“In fact, 25,000 people die every day from diseases related to water,” the Rev. Battern said. “And as many as half of the world’s hospital beds are occupied by patients suffering from waterborne diseases.”
Additionally, contaminated water accounts for 80 percent of all diseases and claims the lives of 5 million children a year.
The SWIM for Him water purification kit includes the hard plastic cup with titanium electrodes and battery cables, a chart for adaptation of the chlorine for different water situations, a solar panel to provide power to operate the device when 12-volt battery power is not available and instructions in its use. The cost of each kit is around $300.
“Typically, a village pastor or chieftain keeps possession of the water purification kit and does the work to create the chlorine,” the Rev. Battern said. “In all the kits that have been distributed I have only heard of one failure. Titanium lasts forever and the kits come with a chlorine test unit to make sure the water is being disinfected.”
The Rev. Battern is one member of the six-member board of directors of SWIM for Him. He is available to speak to any group about this ministry ranging from boys’ clubs to churches and church groups to community service organizations. He travels some distances to give his presentations.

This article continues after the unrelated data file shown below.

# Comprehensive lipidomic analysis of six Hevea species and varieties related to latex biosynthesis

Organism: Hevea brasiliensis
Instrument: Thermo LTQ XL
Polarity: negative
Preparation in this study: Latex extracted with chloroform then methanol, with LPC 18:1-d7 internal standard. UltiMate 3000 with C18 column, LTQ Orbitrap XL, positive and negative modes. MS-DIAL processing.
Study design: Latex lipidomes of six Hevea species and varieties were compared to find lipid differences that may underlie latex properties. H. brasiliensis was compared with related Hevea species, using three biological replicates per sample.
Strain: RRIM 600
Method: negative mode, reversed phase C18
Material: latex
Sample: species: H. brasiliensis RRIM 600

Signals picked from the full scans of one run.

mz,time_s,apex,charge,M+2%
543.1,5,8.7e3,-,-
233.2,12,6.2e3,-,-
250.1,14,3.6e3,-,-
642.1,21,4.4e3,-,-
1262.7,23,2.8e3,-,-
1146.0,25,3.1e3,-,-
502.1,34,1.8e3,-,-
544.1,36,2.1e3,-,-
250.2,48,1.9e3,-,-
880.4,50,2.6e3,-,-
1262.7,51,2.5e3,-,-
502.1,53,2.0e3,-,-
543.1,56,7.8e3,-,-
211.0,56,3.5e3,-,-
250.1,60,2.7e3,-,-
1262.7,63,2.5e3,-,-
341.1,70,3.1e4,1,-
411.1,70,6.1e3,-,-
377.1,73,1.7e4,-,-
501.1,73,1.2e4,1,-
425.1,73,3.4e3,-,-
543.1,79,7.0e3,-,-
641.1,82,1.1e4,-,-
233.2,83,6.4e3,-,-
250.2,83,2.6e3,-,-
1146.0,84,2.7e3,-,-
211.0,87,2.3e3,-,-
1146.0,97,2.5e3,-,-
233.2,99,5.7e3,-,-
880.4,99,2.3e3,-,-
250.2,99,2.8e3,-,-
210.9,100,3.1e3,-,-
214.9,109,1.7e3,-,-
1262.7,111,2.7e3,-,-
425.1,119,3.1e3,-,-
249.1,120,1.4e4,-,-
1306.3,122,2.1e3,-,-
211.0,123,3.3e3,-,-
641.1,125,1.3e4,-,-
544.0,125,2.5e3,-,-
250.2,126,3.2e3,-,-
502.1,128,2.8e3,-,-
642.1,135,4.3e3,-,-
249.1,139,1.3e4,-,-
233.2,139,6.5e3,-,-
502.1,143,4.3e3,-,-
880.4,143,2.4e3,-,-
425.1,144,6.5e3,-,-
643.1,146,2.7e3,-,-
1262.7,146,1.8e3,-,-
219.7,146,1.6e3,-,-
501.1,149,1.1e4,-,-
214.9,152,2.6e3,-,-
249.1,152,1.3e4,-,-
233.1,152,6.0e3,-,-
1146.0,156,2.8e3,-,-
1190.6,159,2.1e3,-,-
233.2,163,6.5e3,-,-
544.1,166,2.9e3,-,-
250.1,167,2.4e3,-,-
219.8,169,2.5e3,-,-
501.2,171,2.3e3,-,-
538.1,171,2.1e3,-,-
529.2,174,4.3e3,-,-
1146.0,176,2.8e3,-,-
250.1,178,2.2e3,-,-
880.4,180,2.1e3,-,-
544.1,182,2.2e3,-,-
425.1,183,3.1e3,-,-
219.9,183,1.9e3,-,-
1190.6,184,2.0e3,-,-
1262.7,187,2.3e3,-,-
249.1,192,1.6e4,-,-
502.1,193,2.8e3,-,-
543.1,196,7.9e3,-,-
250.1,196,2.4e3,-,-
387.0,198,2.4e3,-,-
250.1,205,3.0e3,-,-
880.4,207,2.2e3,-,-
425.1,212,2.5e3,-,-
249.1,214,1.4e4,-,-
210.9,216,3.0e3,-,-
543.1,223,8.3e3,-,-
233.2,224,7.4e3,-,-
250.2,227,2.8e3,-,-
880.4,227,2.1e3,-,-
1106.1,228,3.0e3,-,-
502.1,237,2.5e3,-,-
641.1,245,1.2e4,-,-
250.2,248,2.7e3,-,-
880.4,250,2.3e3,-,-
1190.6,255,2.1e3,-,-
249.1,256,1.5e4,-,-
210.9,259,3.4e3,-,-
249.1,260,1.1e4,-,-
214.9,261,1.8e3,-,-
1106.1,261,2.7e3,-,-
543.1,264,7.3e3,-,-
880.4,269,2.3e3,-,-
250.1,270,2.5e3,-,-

“Julie and I will be taking a mission trip for SWIM to Africa in October of this year,” he said. “We will be taking two suitcases full of 50 water purification kits. Each kit will take care of the safe water needs for 1,000 people.”
So, in the three countries in Africa the Batterns will travel to — Kenya, Uganda and Malawi — the safe water needs of 50,000 villagers will potentially be met.
“This is life changing for the village people in these third-world countries,” Julie Battern said. “The people come joyful and happy to have safe water, yet having so little, they are so generous with what they do have and are so grateful. Providing for their water needs opens the villagers up to hearing God’s message of salvation.
“Prayers for our October mission trip to Africa and the ministries of SWIM are very much appreciated,” she said. “SWIM’s mission is to share Christ’s Love through water and his word.”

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Boerbooms are 2020 Murray County Farm Family of the Year

The Jeff and Eunice Boerboom family is Murray County’s 2020 Farm Family of the Year. Jeff Boerboom said they found out they’d received the honor last summer and that it was “very unexpected.”
“I was quite surprised because I don’t really consider us a farm family like we used to be,” he said.
The Boerbooms bought their farm north of Hadley a little over 20 years ago. Boerboom said the family used to feed 3,000 to 4,000 head of hogs ween to finish, raise around 130 cattle, raise goats and grow crops. Boerboom has also had a seed business for about 25 years.